IT Brief Australia - IoT, proactive security and big data: Top trends impacting government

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IoT, proactive security and big data: Top trends impacting government

Government agencies are undergoing significant change, and finding more pressure than ever to keep up to date with digital technology trends.

DMI (Digital Management Inc.) has highlighted the top trends impacting government bodies in a new research report.

According to the report, governments are realising the need for a greater emphasis on the Internet of Things (IoT), proactive security management and monitoring and data-driven decision-making, as well as creative approaches to design and cloud-focused activities.

Agencies will look to identify and utilise new technologies to improve operations and better serve employees and citizens, DMI says.

Internet of Things will be a top priority

IoT has the ability to improve the visibility of various assets and processes that agencies are required to monitor to ensure optimum utilisation, DMI says.

Whether it is the tracking of military weapons and supplies, IT assets and security, or safety processes, the connected technology of IoT has the potential to enhance decision making through the processing of relevant data.

CIOs and mission leaders will look to focus on how IoT will impact mission goals and how it will be integrated into the current communications and network infrastructure and application, cloud and data architectures, according to the report.

Proactive security management and monitoring a critical need

While agencies have increased their use of strong authentication policies, these defensive security measures alone cannot ensure protection against unexpected attacks and threats. In fact, it is proactive steps that will save the day, DMI says.

Agencies should define and implement robust security and privacy controls, consistently monitor the implementation of security systems and reports to diagnose and mitigate threats and vulnerabilities, and build cyber action teams to remediate problems in order to improve protection of cyber critical assets, says DMI.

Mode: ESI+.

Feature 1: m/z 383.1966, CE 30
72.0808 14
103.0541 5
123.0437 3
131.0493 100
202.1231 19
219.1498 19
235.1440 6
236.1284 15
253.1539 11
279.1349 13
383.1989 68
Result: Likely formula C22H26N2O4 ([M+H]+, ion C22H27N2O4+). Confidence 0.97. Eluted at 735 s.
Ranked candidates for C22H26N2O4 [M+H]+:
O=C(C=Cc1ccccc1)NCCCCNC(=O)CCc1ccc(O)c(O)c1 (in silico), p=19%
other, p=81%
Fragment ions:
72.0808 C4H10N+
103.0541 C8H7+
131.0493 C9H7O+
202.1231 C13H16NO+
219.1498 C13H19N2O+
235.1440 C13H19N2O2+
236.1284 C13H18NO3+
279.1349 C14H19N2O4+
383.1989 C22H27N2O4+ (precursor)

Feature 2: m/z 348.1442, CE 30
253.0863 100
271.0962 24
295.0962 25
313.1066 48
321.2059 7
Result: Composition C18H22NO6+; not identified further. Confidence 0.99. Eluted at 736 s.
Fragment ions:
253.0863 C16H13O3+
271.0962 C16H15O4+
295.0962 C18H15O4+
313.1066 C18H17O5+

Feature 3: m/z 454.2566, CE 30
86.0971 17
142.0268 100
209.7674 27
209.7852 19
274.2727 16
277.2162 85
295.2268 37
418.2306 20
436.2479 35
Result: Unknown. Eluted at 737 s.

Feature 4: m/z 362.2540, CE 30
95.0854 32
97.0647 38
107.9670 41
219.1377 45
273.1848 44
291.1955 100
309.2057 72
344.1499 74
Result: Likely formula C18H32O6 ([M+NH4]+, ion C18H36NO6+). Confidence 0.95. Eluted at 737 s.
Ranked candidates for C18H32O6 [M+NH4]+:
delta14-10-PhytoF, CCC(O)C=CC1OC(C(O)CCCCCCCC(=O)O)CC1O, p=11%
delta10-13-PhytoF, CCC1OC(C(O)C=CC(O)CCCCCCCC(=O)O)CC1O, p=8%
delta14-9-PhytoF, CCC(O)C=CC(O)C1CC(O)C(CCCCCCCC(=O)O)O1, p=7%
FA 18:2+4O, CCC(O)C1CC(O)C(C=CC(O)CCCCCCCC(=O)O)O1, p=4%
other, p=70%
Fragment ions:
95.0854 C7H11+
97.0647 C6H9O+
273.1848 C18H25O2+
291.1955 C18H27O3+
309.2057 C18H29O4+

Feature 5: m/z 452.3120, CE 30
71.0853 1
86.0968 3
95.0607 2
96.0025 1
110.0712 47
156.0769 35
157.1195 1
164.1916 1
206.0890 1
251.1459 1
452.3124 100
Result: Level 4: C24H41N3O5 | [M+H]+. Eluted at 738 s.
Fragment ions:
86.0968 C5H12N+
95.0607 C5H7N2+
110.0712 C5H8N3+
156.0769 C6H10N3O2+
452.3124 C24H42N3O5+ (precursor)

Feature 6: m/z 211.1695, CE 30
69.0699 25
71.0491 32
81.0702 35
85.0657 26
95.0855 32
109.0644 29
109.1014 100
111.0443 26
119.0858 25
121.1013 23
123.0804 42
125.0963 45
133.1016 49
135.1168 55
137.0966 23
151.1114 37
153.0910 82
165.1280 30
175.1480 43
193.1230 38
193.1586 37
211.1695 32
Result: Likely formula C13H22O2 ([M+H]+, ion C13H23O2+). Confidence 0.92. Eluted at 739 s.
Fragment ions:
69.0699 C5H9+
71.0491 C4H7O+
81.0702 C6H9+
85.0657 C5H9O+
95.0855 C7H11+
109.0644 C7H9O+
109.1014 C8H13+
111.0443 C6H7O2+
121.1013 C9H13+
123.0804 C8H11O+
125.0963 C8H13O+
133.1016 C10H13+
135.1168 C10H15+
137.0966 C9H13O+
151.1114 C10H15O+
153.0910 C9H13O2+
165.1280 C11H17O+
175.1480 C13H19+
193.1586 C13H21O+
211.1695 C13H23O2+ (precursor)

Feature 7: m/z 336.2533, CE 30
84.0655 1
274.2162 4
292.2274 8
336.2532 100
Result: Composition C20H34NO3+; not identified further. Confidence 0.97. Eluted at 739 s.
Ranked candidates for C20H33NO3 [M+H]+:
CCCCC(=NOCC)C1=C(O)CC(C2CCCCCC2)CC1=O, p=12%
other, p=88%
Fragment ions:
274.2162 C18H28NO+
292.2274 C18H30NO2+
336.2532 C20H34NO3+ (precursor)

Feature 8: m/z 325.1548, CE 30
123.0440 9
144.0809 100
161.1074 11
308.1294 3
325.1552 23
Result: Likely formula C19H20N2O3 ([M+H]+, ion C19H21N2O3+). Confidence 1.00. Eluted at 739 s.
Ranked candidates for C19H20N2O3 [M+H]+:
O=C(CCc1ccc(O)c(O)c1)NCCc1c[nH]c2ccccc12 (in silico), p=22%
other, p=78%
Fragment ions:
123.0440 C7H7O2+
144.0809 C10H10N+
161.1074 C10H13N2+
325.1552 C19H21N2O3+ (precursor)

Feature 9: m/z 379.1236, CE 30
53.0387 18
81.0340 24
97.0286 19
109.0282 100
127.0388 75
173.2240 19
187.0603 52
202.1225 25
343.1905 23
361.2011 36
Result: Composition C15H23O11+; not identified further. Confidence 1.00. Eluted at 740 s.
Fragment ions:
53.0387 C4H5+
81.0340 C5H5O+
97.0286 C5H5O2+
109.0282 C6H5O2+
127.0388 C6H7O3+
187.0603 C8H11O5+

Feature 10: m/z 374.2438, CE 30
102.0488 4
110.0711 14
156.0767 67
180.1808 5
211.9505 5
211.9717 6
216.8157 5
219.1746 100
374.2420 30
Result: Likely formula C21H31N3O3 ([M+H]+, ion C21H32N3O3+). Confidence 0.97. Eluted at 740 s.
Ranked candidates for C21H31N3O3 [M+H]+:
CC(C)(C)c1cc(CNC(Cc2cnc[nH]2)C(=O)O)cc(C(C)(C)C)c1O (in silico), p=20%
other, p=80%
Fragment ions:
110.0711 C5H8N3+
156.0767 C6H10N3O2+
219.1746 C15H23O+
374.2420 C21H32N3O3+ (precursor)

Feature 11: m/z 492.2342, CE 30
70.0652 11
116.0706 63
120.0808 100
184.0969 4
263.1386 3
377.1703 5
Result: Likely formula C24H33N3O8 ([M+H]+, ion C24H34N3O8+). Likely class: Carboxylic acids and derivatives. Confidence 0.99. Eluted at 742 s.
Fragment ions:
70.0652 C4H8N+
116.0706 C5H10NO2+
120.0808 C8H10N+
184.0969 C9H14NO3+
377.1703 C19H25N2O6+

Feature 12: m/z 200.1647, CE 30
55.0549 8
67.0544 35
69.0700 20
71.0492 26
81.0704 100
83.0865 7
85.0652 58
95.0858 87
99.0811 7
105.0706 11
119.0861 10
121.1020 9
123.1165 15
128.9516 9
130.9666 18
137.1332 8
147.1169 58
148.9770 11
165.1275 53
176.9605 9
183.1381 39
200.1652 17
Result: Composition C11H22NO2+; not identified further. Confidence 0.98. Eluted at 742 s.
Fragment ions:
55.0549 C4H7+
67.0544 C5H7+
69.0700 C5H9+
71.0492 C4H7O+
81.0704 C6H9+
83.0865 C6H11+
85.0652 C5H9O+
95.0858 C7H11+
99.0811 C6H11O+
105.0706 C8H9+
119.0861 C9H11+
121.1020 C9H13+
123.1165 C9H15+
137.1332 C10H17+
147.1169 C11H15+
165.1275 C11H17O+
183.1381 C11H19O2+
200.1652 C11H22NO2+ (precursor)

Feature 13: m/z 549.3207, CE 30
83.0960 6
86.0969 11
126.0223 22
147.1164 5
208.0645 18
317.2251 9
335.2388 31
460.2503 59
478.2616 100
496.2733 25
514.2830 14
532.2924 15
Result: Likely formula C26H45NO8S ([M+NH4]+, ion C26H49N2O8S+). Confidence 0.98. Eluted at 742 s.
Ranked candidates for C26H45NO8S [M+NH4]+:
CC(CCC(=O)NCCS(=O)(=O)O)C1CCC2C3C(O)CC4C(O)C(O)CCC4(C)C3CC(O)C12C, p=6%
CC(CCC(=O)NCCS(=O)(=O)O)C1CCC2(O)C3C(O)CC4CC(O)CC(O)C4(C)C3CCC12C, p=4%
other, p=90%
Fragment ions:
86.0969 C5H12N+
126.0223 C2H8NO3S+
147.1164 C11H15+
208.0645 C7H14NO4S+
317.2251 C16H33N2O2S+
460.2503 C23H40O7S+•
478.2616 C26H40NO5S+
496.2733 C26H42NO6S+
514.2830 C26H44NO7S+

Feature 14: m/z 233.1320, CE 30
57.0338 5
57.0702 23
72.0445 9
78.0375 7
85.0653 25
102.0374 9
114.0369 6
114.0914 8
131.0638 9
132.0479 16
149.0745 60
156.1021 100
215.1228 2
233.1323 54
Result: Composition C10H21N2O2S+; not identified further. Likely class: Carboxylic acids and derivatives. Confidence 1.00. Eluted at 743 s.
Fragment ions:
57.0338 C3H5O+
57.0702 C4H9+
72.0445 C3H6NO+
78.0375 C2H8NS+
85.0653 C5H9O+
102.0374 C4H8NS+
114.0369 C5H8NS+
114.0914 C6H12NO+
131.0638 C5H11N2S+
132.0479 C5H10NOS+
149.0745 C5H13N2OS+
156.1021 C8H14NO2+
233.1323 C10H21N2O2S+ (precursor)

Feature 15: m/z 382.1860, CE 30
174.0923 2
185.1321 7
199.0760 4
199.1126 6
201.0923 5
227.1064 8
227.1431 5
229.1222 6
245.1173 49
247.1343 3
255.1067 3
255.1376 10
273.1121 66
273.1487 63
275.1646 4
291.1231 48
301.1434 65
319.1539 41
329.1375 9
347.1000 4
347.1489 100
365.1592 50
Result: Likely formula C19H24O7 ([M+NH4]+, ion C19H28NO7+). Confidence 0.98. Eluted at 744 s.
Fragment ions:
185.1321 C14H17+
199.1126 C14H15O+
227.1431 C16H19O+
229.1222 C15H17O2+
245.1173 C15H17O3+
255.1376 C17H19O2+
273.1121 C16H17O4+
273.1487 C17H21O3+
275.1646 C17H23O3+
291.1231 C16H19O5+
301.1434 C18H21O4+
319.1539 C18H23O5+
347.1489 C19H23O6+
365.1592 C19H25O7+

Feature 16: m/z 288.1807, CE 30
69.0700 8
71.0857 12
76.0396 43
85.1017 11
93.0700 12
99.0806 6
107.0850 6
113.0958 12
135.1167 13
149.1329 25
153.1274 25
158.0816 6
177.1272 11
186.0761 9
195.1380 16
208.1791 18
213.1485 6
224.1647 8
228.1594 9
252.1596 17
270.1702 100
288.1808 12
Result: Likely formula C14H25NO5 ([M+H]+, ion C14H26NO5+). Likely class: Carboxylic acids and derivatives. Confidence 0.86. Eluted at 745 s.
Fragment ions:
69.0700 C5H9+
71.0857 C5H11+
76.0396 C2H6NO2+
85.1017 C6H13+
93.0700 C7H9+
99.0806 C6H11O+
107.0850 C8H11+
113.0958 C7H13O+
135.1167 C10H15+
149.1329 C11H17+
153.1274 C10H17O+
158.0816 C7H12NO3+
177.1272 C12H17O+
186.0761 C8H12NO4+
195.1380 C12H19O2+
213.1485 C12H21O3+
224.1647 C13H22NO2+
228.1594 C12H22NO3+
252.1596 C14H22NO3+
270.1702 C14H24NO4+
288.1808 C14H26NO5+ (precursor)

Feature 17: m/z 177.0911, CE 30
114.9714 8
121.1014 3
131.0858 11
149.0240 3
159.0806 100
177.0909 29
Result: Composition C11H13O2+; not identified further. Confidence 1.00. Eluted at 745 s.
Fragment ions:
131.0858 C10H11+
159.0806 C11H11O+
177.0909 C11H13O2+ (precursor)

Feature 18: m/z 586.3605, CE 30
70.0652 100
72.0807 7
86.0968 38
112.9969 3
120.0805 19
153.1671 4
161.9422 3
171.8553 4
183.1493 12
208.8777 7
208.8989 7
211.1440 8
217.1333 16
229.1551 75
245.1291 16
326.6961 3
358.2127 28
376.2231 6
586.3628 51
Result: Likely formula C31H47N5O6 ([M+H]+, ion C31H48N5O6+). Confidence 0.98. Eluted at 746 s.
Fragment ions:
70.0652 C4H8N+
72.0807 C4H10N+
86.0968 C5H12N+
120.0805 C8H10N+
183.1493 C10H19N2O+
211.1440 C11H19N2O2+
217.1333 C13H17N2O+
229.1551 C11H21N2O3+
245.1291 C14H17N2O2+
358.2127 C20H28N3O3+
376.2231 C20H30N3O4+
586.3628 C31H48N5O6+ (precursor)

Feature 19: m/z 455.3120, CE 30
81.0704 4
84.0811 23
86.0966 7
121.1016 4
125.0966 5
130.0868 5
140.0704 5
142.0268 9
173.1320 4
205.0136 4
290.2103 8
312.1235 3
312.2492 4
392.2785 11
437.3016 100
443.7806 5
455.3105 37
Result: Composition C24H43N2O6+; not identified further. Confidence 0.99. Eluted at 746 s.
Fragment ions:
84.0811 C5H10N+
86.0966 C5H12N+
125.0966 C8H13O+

Data-driven decision-making a game changer

The world of big data continues to expand and, with that in mind, DMI advises agencies to consider enterprise data architecture using big data constructs to make the foundation flexible, nimble and scalable.

DMI believes that the focus will shift from data management to data algorithms in order to enable data-driven decisions.

Jay Sunny Bajaj, DMI founder and CEO, says, "2016 is going to be a promising year for government as it undergoes digital transformation – but it won't be easy.”

“Legacy systems can slow progress, as can managing functions outside one's core expertise.

“Agencies will need to rely on trusted partners to quickly make progress and be able to serve constituents while keeping data safe.

“Our mandate in working with government[s] is to provide a full suite of digital services that enable them to focus on their mission,” Bajaj says.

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